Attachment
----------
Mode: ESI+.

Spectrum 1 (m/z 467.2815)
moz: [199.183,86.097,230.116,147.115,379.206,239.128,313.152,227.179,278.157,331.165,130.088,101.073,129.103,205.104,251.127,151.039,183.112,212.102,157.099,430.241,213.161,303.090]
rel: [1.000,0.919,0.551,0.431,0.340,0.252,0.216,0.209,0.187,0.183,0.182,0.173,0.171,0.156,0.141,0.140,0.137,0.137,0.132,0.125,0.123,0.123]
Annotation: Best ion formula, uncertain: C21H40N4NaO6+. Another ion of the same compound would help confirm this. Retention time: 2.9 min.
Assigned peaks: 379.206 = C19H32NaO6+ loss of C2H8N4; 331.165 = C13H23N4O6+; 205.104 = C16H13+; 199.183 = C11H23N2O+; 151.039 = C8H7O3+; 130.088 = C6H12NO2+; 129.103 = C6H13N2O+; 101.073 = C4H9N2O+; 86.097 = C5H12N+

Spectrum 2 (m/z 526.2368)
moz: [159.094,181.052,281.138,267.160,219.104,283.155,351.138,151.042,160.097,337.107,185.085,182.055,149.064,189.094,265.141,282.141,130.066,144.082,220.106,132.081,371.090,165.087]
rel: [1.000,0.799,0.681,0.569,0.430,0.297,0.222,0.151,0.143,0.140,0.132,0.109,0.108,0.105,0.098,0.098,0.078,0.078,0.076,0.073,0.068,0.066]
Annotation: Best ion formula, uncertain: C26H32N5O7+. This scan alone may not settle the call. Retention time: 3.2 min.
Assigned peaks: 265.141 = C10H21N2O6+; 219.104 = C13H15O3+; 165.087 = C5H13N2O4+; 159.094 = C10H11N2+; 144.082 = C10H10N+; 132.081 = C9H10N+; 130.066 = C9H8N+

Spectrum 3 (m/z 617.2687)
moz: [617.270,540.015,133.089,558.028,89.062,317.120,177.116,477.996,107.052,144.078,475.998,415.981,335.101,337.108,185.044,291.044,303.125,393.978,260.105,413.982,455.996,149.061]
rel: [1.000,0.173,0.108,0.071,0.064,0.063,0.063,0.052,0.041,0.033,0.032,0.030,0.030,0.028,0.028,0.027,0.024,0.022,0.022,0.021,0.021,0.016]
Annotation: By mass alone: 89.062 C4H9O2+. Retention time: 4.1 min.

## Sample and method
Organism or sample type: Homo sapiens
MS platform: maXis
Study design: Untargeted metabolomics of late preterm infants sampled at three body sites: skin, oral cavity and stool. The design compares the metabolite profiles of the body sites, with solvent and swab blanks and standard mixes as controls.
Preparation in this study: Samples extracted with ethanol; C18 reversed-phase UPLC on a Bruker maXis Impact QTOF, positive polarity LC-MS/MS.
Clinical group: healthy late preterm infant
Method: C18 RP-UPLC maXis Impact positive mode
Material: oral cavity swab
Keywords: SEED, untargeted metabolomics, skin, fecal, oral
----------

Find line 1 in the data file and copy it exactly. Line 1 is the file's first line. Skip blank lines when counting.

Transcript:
Mode: ESI+.